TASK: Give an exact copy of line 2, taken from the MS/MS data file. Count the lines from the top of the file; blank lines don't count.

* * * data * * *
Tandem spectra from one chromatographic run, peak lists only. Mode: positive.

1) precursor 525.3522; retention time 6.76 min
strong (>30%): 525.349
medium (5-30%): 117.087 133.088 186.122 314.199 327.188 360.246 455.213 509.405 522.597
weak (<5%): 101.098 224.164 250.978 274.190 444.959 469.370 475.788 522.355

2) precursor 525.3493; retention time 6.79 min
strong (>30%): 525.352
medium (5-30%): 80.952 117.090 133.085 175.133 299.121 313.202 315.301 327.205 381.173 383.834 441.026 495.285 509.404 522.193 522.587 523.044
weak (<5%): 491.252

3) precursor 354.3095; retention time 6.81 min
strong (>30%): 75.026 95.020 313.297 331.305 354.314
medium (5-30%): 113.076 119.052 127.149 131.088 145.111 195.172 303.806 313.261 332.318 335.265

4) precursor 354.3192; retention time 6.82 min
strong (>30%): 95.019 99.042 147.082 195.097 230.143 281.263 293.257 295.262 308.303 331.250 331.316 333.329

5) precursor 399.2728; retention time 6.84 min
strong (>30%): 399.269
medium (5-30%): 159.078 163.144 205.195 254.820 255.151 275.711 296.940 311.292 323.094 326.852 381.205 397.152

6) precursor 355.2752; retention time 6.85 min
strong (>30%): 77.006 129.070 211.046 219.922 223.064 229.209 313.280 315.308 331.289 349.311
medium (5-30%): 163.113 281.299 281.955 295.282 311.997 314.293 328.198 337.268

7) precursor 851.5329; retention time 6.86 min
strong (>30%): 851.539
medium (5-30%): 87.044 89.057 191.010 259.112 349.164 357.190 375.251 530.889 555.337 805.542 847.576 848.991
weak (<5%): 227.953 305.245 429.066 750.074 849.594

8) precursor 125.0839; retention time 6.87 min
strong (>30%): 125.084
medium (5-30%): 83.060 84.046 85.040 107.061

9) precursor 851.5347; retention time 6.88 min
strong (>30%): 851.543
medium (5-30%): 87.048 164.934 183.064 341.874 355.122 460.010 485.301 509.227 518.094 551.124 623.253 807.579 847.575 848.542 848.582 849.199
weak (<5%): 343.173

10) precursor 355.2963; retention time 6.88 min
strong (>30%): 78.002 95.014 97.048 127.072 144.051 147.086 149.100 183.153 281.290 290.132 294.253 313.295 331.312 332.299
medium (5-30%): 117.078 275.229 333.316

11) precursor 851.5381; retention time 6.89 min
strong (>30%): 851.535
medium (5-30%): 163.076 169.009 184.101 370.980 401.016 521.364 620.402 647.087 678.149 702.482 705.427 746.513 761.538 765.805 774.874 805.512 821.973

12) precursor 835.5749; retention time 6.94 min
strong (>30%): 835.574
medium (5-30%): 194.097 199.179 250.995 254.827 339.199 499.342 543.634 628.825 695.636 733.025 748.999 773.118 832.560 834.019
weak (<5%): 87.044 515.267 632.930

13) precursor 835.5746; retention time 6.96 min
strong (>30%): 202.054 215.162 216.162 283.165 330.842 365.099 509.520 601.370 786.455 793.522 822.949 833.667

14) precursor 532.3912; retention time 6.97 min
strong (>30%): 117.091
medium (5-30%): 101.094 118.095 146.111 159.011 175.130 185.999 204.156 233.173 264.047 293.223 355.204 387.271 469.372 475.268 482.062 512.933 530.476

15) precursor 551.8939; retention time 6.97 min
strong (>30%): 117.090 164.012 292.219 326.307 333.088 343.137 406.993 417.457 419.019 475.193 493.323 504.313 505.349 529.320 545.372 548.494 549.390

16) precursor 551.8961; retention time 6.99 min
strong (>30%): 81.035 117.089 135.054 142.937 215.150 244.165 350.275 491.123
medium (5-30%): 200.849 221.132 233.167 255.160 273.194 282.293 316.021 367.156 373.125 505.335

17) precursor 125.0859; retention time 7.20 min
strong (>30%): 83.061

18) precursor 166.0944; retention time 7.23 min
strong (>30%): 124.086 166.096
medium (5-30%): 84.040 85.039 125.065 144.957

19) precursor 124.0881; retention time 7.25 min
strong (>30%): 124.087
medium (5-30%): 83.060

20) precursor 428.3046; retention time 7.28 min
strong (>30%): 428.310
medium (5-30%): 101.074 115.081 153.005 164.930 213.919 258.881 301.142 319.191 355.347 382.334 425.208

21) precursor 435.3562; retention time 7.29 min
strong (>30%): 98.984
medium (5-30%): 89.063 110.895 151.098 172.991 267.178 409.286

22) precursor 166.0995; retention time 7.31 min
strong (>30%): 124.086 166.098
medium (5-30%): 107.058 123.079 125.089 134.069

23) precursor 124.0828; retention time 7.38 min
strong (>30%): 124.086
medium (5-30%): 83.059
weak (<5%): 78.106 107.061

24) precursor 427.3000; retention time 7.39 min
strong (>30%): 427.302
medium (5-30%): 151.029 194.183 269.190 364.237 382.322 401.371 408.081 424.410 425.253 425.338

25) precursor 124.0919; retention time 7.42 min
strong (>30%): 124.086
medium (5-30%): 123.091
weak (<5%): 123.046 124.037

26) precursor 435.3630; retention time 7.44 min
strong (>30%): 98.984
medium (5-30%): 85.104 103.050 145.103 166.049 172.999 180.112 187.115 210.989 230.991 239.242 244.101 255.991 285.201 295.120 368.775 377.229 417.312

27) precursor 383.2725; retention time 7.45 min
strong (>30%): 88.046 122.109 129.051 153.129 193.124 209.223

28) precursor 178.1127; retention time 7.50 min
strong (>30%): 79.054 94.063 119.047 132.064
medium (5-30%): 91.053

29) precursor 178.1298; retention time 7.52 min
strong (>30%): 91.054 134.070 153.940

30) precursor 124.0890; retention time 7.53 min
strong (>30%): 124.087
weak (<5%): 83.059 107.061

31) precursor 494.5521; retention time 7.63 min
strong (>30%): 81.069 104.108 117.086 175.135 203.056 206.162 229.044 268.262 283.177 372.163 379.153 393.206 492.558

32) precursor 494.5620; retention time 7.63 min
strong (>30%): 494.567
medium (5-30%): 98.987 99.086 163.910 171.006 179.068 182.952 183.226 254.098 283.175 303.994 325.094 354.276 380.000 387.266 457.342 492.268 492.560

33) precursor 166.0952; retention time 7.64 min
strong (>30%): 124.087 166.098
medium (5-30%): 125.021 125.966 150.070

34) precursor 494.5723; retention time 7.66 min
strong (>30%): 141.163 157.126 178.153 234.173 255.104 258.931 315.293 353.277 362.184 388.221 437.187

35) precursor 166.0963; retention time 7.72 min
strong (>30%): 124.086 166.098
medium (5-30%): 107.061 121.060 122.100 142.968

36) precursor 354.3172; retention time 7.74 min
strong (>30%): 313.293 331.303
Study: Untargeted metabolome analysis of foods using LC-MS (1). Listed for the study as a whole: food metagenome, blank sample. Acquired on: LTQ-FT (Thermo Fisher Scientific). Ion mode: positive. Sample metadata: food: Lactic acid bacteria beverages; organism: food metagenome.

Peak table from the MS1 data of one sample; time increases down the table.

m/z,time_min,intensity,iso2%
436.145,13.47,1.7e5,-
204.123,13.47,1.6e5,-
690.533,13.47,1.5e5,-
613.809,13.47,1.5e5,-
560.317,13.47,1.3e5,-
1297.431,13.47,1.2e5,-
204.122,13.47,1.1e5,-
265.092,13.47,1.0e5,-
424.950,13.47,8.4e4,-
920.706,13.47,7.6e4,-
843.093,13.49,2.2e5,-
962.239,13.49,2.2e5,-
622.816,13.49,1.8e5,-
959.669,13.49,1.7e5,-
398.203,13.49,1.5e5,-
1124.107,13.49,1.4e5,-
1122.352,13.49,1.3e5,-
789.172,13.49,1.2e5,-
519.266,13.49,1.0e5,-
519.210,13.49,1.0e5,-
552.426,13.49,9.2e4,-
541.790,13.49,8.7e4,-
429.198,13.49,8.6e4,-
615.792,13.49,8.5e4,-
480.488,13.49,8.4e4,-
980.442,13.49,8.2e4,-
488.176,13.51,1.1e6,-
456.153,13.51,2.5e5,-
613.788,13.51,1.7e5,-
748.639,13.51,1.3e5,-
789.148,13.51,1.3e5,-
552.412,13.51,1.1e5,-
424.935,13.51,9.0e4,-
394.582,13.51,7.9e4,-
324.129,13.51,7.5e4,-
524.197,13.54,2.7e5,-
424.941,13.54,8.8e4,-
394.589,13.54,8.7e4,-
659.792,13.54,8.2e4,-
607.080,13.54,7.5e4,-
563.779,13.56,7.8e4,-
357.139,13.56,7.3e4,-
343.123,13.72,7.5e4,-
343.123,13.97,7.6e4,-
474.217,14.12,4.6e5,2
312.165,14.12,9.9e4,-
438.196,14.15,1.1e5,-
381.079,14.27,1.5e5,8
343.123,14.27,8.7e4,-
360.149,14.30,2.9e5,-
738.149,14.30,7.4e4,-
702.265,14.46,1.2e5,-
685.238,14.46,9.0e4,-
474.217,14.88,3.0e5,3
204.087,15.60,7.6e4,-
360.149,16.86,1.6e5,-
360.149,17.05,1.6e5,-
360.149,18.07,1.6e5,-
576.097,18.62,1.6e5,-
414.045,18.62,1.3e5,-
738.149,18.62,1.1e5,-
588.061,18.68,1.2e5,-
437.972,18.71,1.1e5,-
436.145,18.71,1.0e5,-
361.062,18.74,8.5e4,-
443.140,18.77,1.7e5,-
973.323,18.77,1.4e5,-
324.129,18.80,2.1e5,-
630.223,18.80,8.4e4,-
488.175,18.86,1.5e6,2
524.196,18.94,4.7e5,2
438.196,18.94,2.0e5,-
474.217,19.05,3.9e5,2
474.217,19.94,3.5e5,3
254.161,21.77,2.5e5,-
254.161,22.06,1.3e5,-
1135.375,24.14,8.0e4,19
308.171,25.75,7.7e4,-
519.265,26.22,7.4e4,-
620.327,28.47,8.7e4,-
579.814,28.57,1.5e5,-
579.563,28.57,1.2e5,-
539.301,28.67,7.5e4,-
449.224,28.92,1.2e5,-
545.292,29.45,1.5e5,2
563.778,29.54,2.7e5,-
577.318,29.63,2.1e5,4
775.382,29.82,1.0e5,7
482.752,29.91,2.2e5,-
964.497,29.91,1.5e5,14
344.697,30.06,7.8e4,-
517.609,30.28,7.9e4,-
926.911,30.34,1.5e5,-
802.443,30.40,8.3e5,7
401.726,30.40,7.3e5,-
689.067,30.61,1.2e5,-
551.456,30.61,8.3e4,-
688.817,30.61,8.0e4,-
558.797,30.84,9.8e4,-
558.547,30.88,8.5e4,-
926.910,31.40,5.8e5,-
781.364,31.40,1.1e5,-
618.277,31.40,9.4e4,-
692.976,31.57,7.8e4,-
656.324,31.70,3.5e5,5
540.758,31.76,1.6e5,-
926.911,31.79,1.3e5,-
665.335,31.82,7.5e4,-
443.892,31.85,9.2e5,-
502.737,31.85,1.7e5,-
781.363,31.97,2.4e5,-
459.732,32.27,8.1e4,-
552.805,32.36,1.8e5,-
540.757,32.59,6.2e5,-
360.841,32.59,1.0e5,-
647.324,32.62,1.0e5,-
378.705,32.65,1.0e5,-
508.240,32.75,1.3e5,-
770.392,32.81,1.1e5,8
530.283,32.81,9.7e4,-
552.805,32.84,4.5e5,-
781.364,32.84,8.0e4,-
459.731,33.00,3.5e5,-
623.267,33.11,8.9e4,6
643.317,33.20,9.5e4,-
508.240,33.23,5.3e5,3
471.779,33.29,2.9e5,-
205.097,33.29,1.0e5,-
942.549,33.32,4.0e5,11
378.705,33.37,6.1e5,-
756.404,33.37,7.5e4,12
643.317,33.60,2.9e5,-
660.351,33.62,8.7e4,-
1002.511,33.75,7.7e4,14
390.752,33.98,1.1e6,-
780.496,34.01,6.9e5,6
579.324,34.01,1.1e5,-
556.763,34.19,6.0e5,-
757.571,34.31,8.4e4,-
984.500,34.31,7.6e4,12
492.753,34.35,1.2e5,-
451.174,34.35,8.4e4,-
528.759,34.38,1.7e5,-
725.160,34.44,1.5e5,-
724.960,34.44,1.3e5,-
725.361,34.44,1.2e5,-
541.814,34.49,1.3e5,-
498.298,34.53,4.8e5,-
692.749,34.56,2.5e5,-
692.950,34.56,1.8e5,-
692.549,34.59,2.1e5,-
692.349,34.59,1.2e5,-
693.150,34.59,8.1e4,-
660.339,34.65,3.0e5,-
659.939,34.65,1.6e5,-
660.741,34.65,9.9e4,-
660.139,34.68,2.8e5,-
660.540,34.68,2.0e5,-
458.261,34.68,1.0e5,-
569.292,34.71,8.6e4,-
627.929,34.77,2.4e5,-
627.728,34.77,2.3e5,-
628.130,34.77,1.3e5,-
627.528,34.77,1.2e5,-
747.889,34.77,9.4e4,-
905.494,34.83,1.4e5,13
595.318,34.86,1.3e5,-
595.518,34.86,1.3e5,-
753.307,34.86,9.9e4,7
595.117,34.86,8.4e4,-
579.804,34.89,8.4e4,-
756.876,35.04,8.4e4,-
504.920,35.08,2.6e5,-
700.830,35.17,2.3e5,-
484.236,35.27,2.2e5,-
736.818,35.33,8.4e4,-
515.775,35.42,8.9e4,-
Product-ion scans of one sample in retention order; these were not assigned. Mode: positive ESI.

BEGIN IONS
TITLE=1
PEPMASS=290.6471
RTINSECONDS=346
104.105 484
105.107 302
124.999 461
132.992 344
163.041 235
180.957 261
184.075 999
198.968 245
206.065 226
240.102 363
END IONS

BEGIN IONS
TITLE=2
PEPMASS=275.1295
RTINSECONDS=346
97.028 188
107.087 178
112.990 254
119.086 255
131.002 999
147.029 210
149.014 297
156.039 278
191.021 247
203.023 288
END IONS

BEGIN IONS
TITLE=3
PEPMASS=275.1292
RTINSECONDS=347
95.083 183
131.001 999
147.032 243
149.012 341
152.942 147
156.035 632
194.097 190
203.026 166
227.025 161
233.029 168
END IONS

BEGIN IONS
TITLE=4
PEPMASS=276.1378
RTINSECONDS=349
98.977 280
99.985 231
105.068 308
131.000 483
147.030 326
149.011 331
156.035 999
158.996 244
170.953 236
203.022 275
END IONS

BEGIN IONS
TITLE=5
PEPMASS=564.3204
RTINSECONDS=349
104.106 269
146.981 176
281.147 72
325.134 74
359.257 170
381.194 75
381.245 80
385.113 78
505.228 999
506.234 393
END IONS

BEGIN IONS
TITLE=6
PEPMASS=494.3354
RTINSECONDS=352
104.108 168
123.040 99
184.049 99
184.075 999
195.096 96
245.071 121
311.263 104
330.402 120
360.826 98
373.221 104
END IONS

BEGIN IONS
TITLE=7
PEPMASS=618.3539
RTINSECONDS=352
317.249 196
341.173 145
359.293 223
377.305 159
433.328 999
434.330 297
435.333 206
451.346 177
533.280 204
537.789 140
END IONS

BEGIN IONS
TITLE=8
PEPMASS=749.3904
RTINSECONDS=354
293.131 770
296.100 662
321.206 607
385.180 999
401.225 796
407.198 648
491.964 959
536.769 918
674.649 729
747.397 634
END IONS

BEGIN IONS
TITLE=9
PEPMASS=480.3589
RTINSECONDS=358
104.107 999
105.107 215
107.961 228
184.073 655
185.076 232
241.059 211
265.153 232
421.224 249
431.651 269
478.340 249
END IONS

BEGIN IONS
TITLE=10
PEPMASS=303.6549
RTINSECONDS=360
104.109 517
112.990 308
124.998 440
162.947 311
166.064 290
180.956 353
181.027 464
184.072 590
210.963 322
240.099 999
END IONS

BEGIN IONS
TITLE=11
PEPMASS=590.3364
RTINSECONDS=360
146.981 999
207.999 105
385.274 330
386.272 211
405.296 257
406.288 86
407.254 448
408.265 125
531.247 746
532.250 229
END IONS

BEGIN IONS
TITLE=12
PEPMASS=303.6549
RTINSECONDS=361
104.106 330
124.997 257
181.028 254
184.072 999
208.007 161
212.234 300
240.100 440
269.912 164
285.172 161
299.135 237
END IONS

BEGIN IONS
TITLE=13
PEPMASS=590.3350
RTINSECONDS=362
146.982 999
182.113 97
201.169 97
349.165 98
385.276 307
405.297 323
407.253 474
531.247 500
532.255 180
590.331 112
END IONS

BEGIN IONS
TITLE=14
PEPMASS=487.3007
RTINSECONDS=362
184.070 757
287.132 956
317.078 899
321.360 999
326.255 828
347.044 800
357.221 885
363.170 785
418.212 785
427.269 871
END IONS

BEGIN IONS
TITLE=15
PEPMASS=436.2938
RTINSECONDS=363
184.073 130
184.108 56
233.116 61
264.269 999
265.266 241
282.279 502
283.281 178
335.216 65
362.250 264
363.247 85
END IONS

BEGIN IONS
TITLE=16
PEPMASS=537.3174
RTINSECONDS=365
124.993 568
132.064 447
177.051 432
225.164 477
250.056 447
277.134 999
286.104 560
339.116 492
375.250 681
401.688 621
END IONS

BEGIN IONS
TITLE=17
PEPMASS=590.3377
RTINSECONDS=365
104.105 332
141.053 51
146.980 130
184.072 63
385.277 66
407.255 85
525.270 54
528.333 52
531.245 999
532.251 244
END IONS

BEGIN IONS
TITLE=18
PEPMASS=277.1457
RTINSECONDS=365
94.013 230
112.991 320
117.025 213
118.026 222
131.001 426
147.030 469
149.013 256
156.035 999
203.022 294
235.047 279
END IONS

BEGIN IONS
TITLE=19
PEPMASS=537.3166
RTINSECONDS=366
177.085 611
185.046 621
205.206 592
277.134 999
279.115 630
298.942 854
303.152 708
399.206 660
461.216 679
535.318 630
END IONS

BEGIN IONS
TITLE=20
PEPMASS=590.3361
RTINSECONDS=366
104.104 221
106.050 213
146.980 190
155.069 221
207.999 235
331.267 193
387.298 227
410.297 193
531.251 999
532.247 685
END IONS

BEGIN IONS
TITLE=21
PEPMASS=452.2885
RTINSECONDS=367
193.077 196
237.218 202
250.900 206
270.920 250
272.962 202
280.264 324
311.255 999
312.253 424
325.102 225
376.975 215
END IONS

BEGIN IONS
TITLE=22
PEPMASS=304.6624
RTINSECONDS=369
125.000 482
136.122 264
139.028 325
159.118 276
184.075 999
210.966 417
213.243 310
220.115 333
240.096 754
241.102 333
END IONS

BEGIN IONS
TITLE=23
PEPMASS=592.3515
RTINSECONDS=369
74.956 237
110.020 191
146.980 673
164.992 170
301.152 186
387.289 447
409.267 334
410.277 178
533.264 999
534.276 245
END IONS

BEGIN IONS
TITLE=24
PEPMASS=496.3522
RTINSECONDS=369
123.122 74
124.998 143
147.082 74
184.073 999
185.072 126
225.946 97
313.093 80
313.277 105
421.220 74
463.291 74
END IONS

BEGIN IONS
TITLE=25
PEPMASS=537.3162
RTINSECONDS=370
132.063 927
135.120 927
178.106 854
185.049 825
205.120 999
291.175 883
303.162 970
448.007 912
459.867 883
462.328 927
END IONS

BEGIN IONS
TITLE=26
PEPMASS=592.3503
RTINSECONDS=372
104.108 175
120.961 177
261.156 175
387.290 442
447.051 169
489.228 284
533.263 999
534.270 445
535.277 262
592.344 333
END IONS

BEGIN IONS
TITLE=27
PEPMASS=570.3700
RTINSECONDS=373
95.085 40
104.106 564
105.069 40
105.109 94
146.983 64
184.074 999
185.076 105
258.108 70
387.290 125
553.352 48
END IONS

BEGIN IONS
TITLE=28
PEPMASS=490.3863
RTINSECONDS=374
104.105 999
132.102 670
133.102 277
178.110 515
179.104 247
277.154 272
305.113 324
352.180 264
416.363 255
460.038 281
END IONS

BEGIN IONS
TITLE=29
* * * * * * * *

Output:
1) precursor 525.3522; retention time 6.76 min